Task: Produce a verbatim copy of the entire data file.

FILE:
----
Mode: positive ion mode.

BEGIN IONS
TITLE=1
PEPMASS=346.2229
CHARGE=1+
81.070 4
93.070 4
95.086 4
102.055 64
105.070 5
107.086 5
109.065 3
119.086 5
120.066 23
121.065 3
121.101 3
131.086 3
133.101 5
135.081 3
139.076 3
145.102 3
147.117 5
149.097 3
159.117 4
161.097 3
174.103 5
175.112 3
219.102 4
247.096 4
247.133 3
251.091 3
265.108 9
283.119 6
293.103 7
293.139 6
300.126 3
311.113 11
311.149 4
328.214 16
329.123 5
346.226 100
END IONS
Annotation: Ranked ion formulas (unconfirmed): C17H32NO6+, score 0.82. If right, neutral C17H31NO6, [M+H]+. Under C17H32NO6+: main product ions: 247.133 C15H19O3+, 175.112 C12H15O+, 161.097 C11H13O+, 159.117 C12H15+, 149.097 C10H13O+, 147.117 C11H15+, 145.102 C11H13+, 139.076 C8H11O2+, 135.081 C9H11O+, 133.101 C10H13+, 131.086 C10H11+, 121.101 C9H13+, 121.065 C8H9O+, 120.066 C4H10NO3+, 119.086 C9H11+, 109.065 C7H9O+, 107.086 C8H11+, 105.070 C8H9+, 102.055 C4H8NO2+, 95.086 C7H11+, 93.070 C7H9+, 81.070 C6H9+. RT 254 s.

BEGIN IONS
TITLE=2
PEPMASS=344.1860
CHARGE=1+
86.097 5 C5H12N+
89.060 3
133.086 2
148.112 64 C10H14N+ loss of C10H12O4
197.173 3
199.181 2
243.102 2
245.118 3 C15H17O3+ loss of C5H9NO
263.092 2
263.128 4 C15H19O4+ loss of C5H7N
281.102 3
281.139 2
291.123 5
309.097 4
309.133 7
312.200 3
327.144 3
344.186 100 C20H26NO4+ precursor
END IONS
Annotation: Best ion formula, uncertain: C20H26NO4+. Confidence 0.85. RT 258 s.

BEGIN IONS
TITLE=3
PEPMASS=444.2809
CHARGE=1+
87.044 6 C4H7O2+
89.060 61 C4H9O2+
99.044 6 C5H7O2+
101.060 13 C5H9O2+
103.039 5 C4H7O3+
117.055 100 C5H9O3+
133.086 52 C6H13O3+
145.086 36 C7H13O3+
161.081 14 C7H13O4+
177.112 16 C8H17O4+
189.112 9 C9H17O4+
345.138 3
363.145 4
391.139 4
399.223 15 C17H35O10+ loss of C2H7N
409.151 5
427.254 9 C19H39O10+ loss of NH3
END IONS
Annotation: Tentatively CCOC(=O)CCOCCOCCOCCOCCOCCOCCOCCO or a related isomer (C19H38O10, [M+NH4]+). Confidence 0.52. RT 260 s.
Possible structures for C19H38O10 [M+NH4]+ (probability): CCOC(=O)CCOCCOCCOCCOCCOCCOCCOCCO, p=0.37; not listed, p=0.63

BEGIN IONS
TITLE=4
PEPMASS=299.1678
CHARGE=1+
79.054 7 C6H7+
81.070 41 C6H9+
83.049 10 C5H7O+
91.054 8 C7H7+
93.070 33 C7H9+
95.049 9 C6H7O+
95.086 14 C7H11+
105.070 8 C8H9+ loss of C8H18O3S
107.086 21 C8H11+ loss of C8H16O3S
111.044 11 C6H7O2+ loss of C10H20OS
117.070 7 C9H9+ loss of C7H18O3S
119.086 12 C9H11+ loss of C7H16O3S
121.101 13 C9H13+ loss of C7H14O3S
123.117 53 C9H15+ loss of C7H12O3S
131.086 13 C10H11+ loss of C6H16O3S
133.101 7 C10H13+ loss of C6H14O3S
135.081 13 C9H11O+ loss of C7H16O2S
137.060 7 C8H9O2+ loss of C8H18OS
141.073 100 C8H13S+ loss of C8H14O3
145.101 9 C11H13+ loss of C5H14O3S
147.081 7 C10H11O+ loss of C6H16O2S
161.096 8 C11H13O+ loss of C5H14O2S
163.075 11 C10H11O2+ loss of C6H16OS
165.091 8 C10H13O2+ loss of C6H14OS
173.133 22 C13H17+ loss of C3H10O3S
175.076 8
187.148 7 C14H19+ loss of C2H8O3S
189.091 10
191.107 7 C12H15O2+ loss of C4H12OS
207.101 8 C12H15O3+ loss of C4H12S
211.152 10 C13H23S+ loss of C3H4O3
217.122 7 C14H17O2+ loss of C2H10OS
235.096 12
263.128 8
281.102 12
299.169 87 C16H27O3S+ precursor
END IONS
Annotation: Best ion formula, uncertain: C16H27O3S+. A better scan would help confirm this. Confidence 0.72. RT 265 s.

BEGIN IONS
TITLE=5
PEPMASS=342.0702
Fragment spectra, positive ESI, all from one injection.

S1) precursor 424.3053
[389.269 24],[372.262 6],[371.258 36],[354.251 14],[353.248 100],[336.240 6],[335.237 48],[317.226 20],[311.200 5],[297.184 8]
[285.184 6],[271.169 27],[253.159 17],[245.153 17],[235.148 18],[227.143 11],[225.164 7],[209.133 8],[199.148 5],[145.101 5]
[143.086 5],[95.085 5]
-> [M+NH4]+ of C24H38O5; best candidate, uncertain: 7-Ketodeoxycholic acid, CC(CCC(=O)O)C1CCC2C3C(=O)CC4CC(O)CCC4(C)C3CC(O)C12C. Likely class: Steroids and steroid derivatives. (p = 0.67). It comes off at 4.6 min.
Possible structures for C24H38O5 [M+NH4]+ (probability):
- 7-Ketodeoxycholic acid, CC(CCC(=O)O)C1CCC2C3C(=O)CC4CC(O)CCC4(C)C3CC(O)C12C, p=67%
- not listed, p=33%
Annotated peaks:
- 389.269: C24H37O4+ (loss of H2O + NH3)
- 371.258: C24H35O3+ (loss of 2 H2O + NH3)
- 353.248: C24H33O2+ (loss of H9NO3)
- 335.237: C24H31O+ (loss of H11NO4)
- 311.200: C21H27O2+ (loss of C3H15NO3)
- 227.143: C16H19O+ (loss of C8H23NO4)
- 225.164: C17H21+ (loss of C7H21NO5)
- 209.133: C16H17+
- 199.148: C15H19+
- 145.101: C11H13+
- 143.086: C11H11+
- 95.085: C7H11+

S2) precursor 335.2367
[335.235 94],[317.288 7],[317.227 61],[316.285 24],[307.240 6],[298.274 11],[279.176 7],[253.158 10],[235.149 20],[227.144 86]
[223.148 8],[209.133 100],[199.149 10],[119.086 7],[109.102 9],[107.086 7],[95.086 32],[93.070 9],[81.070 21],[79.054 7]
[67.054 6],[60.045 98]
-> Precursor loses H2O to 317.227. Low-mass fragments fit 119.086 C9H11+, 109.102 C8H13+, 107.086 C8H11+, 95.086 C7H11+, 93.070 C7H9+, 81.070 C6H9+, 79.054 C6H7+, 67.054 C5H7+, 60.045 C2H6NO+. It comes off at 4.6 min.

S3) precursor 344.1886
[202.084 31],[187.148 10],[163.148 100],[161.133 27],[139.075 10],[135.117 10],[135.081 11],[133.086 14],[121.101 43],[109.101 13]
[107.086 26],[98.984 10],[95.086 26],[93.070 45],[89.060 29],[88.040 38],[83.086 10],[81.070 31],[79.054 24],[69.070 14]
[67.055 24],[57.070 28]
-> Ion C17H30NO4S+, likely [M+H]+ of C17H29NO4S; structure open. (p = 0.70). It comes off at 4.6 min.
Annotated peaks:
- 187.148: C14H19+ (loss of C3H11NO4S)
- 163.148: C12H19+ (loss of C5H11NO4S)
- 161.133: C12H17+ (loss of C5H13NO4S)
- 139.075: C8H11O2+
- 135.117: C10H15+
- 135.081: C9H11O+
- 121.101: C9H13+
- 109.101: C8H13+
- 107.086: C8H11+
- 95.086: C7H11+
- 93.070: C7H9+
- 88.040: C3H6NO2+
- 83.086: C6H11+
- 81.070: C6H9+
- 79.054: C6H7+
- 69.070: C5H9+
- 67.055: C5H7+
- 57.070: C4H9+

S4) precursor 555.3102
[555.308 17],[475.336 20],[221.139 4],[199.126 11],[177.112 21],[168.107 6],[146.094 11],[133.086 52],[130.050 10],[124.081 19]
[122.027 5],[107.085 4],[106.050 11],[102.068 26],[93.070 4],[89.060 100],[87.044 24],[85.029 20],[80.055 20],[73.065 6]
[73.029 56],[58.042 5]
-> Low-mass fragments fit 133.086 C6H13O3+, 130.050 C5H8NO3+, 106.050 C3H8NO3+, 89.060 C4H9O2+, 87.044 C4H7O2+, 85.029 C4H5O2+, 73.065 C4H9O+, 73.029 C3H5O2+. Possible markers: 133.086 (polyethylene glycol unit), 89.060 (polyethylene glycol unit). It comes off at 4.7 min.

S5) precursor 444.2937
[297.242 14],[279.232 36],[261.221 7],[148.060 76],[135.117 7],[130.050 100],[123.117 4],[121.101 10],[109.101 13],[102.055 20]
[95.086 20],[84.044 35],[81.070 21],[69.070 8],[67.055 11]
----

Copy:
Mode: positive ion mode.

BEGIN IONS
TITLE=1
PEPMASS=346.2229
CHARGE=1+
81.070 4
93.070 4
95.086 4
102.055 64
105.070 5
107.086 5
109.065 3
119.086 5
120.066 23
121.065 3
121.101 3
131.086 3
133.101 5
135.081 3
139.076 3
145.102 3
147.117 5
149.097 3
159.117 4
161.097 3
174.103 5
175.112 3
219.102 4
247.096 4
247.133 3
251.091 3
265.108 9
283.119 6
293.103 7
293.139 6
300.126 3
311.113 11
311.149 4
328.214 16
329.123 5
346.226 100
END IONS
Annotation: Ranked ion formulas (unconfirmed): C17H32NO6+, score 0.82. If right, neutral C17H31NO6, [M+H]+. Under C17H32NO6+: main product ions: 247.133 C15H19O3+, 175.112 C12H15O+, 161.097 C11H13O+, 159.117 C12H15+, 149.097 C10H13O+, 147.117 C11H15+, 145.102 C11H13+, 139.076 C8H11O2+, 135.081 C9H11O+, 133.101 C10H13+, 131.086 C10H11+, 121.101 C9H13+, 121.065 C8H9O+, 120.066 C4H10NO3+, 119.086 C9H11+, 109.065 C7H9O+, 107.086 C8H11+, 105.070 C8H9+, 102.055 C4H8NO2+, 95.086 C7H11+, 93.070 C7H9+, 81.070 C6H9+. RT 254 s.

BEGIN IONS
TITLE=2
PEPMASS=344.1860
CHARGE=1+
86.097 5 C5H12N+
89.060 3
133.086 2
148.112 64 C10H14N+ loss of C10H12O4
197.173 3
199.181 2
243.102 2
245.118 3 C15H17O3+ loss of C5H9NO
263.092 2
263.128 4 C15H19O4+ loss of C5H7N
281.102 3
281.139 2
291.123 5
309.097 4
309.133 7
312.200 3
327.144 3
344.186 100 C20H26NO4+ precursor
END IONS
Annotation: Best ion formula, uncertain: C20H26NO4+. Confidence 0.85. RT 258 s.

BEGIN IONS
TITLE=3
PEPMASS=444.2809
CHARGE=1+
87.044 6 C4H7O2+
89.060 61 C4H9O2+
99.044 6 C5H7O2+
101.060 13 C5H9O2+
103.039 5 C4H7O3+
117.055 100 C5H9O3+
133.086 52 C6H13O3+
145.086 36 C7H13O3+
161.081 14 C7H13O4+
177.112 16 C8H17O4+
189.112 9 C9H17O4+
345.138 3
363.145 4
391.139 4
399.223 15 C17H35O10+ loss of C2H7N
409.151 5
427.254 9 C19H39O10+ loss of NH3
END IONS
Annotation: Tentatively CCOC(=O)CCOCCOCCOCCOCCOCCOCCOCCO or a related isomer (C19H38O10, [M+NH4]+). Confidence 0.52. RT 260 s.
Possible structures for C19H38O10 [M+NH4]+ (probability): CCOC(=O)CCOCCOCCOCCOCCOCCOCCOCCO, p=0.37; not listed, p=0.63

BEGIN IONS
TITLE=4
PEPMASS=299.1678
CHARGE=1+
79.054 7 C6H7+
81.070 41 C6H9+
83.049 10 C5H7O+
91.054 8 C7H7+
93.070 33 C7H9+
95.049 9 C6H7O+
95.086 14 C7H11+
105.070 8 C8H9+ loss of C8H18O3S
107.086 21 C8H11+ loss of C8H16O3S
111.044 11 C6H7O2+ loss of C10H20OS
117.070 7 C9H9+ loss of C7H18O3S
119.086 12 C9H11+ loss of C7H16O3S
121.101 13 C9H13+ loss of C7H14O3S
123.117 53 C9H15+ loss of C7H12O3S
131.086 13 C10H11+ loss of C6H16O3S
133.101 7 C10H13+ loss of C6H14O3S
135.081 13 C9H11O+ loss of C7H16O2S
137.060 7 C8H9O2+ loss of C8H18OS
141.073 100 C8H13S+ loss of C8H14O3
145.101 9 C11H13+ loss of C5H14O3S
147.081 7 C10H11O+ loss of C6H16O2S
161.096 8 C11H13O+ loss of C5H14O2S
163.075 11 C10H11O2+ loss of C6H16OS
165.091 8 C10H13O2+ loss of C6H14OS
173.133 22 C13H17+ loss of C3H10O3S
175.076 8
187.148 7 C14H19+ loss of C2H8O3S
189.091 10
191.107 7 C12H15O2+ loss of C4H12OS
207.101 8 C12H15O3+ loss of C4H12S
211.152 10 C13H23S+ loss of C3H4O3
217.122 7 C14H17O2+ loss of C2H10OS
235.096 12
263.128 8
281.102 12
299.169 87 C16H27O3S+ precursor
END IONS
Annotation: Best ion formula, uncertain: C16H27O3S+. A better scan would help confirm this. Confidence 0.72. RT 265 s.

BEGIN IONS
TITLE=5
PEPMASS=342.0702
Fragment spectra, positive ESI, all from one injection.

S1) precursor 424.3053
[389.269 24],[372.262 6],[371.258 36],[354.251 14],[353.248 100],[336.240 6],[335.237 48],[317.226 20],[311.200 5],[297.184 8]
[285.184 6],[271.169 27],[253.159 17],[245.153 17],[235.148 18],[227.143 11],[225.164 7],[209.133 8],[199.148 5],[145.101 5]
[143.086 5],[95.085 5]
-> [M+NH4]+ of C24H38O5; best candidate, uncertain: 7-Ketodeoxycholic acid, CC(CCC(=O)O)C1CCC2C3C(=O)CC4CC(O)CCC4(C)C3CC(O)C12C. Likely class: Steroids and steroid derivatives. (p = 0.67). It comes off at 4.6 min.
Possible structures for C24H38O5 [M+NH4]+ (probability):
- 7-Ketodeoxycholic acid, CC(CCC(=O)O)C1CCC2C3C(=O)CC4CC(O)CCC4(C)C3CC(O)C12C, p=67%
- not listed, p=33%
Annotated peaks:
- 389.269: C24H37O4+ (loss of H2O + NH3)
- 371.258: C24H35O3+ (loss of 2 H2O + NH3)
- 353.248: C24H33O2+ (loss of H9NO3)
- 335.237: C24H31O+ (loss of H11NO4)
- 311.200: C21H27O2+ (loss of C3H15NO3)
- 227.143: C16H19O+ (loss of C8H23NO4)
- 225.164: C17H21+ (loss of C7H21NO5)
- 209.133: C16H17+
- 199.148: C15H19+
- 145.101: C11H13+
- 143.086: C11H11+
- 95.085: C7H11+

S2) precursor 335.2367
[335.235 94],[317.288 7],[317.227 61],[316.285 24],[307.240 6],[298.274 11],[279.176 7],[253.158 10],[235.149 20],[227.144 86]
[223.148 8],[209.133 100],[199.149 10],[119.086 7],[109.102 9],[107.086 7],[95.086 32],[93.070 9],[81.070 21],[79.054 7]
[67.054 6],[60.045 98]
-> Precursor loses H2O to 317.227. Low-mass fragments fit 119.086 C9H11+, 109.102 C8H13+, 107.086 C8H11+, 95.086 C7H11+, 93.070 C7H9+, 81.070 C6H9+, 79.054 C6H7+, 67.054 C5H7+, 60.045 C2H6NO+. It comes off at 4.6 min.

S3) precursor 344.1886
[202.084 31],[187.148 10],[163.148 100],[161.133 27],[139.075 10],[135.117 10],[135.081 11],[133.086 14],[121.101 43],[109.101 13]
[107.086 26],[98.984 10],[95.086 26],[93.070 45],[89.060 29],[88.040 38],[83.086 10],[81.070 31],[79.054 24],[69.070 14]
[67.055 24],[57.070 28]
-> Ion C17H30NO4S+, likely [M+H]+ of C17H29NO4S; structure open. (p = 0.70). It comes off at 4.6 min.
Annotated peaks:
- 187.148: C14H19+ (loss of C3H11NO4S)
- 163.148: C12H19+ (loss of C5H11NO4S)
- 161.133: C12H17+ (loss of C5H13NO4S)
- 139.075: C8H11O2+
- 135.117: C10H15+
- 135.081: C9H11O+
- 121.101: C9H13+
- 109.101: C8H13+
- 107.086: C8H11+
- 95.086: C7H11+
- 93.070: C7H9+
- 88.040: C3H6NO2+
- 83.086: C6H11+
- 81.070: C6H9+
- 79.054: C6H7+
- 69.070: C5H9+
- 67.055: C5H7+
- 57.070: C4H9+

S4) precursor 555.3102
[555.308 17],[475.336 20],[221.139 4],[199.126 11],[177.112 21],[168.107 6],[146.094 11],[133.086 52],[130.050 10],[124.081 19]
[122.027 5],[107.085 4],[106.050 11],[102.068 26],[93.070 4],[89.060 100],[87.044 24],[85.029 20],[80.055 20],[73.065 6]
[73.029 56],[58.042 5]
-> Low-mass fragments fit 133.086 C6H13O3+, 130.050 C5H8NO3+, 106.050 C3H8NO3+, 89.060 C4H9O2+, 87.044 C4H7O2+, 85.029 C4H5O2+, 73.065 C4H9O+, 73.029 C3H5O2+. Possible markers: 133.086 (polyethylene glycol unit), 89.060 (polyethylene glycol unit). It comes off at 4.7 min.

S5) precursor 444.2937
[297.242 14],[279.232 36],[261.221 7],[148.060 76],[135.117 7],[130.050 100],[123.117 4],[121.101 10],[109.101 13],[102.055 20]
[95.086 20],[84.044 35],[81.070 21],[69.070 8],[67.055 11]